Bowling has been a part of Dennis Whitlock’s life for more than 40 years and an injured shoulder was not going to keep him out of the league. “I’ve bowled since I was about 17,” says Dennis, now 57. “I’m not going to stop now.”
Dennis has also been a welder at the John Deere Davenport Works for almost as long as he’s been bowling in the local Deere league. “I do a lot of lifting, pulling, and pushing every day — somewhere along the line my shoulder was going to wear out.”
His shoulder started hurting while Dennis was performing some weekend chores. “It was the middle of the bowling season and my shoulder started to hurt. I had dealt with pain before, but I went bowling any way. However the pain got worse and didn’t go away. I had trouble lifting my arm so I knew it was time to see my doctor.”
He turned to Quad City ORA Orthopedics’ Shoulder and Elbow Center.
Following X-rays and an MRI, ORA Orthopedics’ surgeon, Dr. Suleman Hussain, determined Dennis’ rotator cuff was severely torn and needed surgery. “He had a massive rotator cuff tear in the right shoulder. The tendon had shifted away from where it’s supposed to be. I see this type of injury often. It’s very common in active people who depend on their shoulders.”
Dr. Hussain explains that the rotator cuff is a group of four muscles that starts in the chest and turns into tendons that attach to the shoulder joint. These muscles and tendons are responsible for the shoulder’s stability, strength, and motion. “Patients with torn rotator cuffs experience significant shoulder pain, weakness, and limited use of their arm because the injury is actually a physical separation of the tendon from the upper arm bone.” For Dennis Whitlock, it meant surgery.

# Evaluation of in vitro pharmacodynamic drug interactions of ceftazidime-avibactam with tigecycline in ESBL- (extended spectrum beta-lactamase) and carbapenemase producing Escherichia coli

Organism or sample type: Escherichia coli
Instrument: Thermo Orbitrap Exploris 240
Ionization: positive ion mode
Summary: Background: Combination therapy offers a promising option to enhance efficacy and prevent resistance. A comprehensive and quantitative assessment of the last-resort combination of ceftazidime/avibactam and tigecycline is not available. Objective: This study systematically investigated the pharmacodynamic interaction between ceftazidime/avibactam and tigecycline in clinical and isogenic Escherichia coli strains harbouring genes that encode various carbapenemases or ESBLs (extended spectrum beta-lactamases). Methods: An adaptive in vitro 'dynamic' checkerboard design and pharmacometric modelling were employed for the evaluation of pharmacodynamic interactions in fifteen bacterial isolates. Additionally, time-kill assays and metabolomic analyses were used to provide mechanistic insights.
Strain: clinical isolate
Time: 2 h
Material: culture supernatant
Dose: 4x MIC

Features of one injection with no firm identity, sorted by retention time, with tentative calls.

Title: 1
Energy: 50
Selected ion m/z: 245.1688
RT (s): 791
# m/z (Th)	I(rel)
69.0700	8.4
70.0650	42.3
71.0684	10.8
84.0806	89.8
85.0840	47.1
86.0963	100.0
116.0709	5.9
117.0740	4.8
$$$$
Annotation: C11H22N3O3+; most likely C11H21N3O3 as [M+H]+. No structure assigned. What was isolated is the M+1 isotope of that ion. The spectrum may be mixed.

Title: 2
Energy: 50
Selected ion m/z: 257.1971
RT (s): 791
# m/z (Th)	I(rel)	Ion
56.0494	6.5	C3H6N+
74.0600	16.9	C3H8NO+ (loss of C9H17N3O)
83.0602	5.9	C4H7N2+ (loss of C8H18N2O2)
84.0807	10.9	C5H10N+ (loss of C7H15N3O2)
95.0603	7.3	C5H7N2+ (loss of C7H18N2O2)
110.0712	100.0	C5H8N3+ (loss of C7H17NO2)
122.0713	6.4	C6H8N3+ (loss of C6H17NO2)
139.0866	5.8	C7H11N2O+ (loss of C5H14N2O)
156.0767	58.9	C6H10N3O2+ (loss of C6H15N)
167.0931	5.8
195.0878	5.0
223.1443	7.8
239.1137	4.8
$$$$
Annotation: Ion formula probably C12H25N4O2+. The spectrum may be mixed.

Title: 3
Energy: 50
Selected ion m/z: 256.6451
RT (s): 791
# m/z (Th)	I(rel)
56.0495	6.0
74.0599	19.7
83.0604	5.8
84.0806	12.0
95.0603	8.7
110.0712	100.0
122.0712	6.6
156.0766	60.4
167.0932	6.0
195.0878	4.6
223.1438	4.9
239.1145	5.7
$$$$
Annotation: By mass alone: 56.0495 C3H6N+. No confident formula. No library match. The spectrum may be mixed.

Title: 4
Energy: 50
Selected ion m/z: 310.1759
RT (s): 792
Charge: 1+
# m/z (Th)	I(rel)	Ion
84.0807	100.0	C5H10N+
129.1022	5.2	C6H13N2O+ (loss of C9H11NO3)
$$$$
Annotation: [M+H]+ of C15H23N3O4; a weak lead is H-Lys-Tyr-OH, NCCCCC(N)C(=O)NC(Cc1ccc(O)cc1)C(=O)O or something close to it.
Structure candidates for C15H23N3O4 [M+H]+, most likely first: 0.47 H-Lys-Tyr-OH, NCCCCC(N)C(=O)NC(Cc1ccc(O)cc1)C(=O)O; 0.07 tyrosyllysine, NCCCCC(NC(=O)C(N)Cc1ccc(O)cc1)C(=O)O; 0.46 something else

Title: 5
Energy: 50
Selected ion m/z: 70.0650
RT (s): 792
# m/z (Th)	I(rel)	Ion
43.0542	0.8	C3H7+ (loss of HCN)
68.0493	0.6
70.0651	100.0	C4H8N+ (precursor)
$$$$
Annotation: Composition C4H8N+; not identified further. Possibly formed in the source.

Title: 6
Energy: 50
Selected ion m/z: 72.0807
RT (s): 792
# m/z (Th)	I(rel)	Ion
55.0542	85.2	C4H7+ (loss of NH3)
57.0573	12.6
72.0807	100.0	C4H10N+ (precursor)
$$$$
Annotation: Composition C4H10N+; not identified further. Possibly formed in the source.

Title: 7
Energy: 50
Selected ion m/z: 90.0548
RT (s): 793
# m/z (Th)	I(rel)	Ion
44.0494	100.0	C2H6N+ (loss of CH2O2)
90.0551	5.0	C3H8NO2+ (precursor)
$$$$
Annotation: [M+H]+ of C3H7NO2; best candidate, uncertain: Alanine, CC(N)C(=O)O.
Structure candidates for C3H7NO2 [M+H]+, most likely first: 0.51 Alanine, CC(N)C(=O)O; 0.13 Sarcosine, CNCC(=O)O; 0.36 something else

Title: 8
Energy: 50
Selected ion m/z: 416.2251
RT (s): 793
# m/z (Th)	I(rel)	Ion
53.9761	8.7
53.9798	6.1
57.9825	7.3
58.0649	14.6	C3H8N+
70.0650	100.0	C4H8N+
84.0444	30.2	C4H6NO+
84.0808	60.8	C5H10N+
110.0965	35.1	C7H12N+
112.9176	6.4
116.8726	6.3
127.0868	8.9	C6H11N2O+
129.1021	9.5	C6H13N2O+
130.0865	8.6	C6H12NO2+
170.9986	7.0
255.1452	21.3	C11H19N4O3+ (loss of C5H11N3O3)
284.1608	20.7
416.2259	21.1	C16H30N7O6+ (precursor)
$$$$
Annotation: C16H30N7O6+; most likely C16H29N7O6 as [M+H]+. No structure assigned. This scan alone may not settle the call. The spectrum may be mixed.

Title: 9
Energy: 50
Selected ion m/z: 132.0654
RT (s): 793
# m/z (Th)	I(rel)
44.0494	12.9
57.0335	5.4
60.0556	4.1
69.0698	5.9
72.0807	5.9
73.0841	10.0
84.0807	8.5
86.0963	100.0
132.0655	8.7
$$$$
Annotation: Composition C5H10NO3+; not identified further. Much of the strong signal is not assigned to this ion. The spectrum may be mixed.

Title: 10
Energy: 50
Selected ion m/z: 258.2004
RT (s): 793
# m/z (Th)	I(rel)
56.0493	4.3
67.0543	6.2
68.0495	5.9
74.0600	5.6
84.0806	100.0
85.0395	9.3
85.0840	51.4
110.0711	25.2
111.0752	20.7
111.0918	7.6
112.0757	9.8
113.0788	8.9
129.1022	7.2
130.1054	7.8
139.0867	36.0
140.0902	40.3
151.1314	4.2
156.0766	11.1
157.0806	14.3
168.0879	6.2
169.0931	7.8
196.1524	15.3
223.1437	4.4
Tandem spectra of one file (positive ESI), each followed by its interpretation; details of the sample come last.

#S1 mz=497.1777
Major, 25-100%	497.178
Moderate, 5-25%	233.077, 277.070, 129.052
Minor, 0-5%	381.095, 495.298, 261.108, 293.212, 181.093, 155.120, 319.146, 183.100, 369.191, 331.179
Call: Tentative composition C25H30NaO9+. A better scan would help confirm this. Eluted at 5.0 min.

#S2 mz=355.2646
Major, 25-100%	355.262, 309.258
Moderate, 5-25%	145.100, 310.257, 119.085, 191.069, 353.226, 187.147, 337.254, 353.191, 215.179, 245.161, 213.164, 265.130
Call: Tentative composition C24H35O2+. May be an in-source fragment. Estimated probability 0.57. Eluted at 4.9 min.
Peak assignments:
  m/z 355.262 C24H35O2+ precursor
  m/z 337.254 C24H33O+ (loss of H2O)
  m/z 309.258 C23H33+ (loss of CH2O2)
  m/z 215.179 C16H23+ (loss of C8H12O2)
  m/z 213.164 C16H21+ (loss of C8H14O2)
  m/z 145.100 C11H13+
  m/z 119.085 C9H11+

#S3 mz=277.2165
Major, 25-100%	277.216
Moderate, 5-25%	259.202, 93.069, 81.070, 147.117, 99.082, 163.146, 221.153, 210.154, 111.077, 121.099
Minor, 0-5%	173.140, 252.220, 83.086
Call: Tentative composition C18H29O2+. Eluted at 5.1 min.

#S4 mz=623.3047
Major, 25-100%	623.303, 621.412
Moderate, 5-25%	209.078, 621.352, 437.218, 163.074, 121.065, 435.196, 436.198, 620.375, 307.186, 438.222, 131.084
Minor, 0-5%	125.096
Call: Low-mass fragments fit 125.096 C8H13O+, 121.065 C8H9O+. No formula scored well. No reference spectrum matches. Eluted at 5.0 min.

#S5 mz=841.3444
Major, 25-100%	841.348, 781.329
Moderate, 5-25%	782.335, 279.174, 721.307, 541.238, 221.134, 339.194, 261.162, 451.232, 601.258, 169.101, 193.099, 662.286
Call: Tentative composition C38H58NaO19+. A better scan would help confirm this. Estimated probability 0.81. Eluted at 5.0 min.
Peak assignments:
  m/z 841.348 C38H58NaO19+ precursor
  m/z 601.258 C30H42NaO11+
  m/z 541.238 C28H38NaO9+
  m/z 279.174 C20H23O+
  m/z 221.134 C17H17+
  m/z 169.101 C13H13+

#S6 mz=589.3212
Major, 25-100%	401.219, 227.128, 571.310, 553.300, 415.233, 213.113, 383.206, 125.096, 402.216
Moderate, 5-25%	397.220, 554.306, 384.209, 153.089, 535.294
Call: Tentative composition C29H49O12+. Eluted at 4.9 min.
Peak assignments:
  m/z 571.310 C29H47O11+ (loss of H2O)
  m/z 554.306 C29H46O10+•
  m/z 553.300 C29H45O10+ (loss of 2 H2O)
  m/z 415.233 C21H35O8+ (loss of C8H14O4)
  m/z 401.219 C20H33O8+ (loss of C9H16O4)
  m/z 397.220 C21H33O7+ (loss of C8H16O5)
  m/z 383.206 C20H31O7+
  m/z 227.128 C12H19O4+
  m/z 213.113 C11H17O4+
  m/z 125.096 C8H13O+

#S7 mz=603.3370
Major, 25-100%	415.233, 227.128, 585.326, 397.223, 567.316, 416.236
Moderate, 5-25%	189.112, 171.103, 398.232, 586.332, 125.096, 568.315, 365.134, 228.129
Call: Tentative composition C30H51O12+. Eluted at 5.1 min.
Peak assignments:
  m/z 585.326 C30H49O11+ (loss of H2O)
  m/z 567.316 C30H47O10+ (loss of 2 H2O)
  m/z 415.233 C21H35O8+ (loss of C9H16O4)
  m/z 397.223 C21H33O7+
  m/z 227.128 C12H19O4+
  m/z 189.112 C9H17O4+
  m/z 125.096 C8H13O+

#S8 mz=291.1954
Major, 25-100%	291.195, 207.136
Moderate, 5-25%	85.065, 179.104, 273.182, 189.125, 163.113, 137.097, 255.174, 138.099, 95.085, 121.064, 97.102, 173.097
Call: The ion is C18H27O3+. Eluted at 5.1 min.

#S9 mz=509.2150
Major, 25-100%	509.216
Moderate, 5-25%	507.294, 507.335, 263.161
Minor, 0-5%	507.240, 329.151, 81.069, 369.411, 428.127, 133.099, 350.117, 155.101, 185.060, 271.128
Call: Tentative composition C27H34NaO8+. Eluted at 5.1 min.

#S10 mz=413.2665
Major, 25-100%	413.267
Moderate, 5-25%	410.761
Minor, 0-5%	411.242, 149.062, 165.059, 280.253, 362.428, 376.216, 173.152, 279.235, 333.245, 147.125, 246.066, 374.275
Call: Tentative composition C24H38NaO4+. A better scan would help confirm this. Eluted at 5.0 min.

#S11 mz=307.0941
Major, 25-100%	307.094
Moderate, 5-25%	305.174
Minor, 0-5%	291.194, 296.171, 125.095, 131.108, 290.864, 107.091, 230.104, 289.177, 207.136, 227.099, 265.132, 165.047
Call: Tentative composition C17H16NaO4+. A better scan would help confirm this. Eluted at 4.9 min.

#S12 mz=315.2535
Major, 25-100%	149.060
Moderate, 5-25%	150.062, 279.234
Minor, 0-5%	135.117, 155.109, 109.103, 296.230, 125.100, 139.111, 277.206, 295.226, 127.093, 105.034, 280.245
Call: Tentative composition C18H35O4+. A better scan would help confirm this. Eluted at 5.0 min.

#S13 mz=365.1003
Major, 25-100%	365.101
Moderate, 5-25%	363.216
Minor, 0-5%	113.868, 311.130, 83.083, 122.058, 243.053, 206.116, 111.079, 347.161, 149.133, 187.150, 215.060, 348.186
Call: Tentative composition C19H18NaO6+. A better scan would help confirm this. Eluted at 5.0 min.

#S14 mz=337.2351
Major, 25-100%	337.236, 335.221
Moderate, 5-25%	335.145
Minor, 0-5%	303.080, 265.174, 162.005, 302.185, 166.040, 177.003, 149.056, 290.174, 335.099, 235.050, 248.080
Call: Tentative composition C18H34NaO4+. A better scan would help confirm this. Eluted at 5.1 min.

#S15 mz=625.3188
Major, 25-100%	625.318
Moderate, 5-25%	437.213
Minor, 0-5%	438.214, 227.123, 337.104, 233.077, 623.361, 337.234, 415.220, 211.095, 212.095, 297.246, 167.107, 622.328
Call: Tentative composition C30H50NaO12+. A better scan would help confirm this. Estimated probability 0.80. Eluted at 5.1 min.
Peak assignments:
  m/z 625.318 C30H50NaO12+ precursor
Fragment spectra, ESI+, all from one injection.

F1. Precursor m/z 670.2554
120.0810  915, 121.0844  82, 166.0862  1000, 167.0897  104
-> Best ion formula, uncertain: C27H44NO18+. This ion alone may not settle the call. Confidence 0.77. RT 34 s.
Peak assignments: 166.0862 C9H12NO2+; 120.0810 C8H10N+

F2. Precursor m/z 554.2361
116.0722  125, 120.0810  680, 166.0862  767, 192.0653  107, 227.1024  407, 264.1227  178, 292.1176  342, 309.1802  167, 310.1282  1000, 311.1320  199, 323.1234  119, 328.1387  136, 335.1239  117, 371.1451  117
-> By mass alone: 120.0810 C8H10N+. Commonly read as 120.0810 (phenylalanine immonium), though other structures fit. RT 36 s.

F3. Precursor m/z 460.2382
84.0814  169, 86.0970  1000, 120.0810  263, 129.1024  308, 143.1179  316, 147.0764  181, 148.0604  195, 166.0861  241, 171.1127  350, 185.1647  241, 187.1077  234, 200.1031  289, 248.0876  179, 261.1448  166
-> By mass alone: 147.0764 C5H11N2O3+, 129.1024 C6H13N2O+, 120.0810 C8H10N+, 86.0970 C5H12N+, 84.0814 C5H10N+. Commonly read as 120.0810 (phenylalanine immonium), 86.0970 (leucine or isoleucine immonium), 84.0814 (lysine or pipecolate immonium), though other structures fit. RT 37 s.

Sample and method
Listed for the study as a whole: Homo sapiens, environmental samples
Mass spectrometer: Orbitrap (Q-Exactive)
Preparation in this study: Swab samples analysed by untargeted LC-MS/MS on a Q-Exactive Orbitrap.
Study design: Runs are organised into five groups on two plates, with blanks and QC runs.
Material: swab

Dr. Hussain performed an arthroscopic shoulder surgery to repair Dennis’ torn rotator cuff. He re-attached the tendon to the bone with small anchors made of a material that will eventually dissolve as the bone re-grows. He says advancements in outpatient arthroscopic shoulder surgery have meant smaller incisions, fewer scars, and a quicker recovery than in the past. “The incision portals for the arthroscope are less than 1 cm long — significantly smaller than traditional open surgical incisions. The result is less pain and muscle damage for the patients who are then able to return to work and the hobbies they enjoy most.”
“Dr. Hussain did a wonderful job,” adds Dennis. “Everything went well and I was home the same day. He advised me to take my time in physical therapy and not go back to work or bowling too quickly or my shoulder could tear again. Now my arm feels so much better. I rely on my shoulder to do my work every day, and I’m back up to bowling at full speed.” With an average score of 220, Dennis is still on a quest for his perfect game.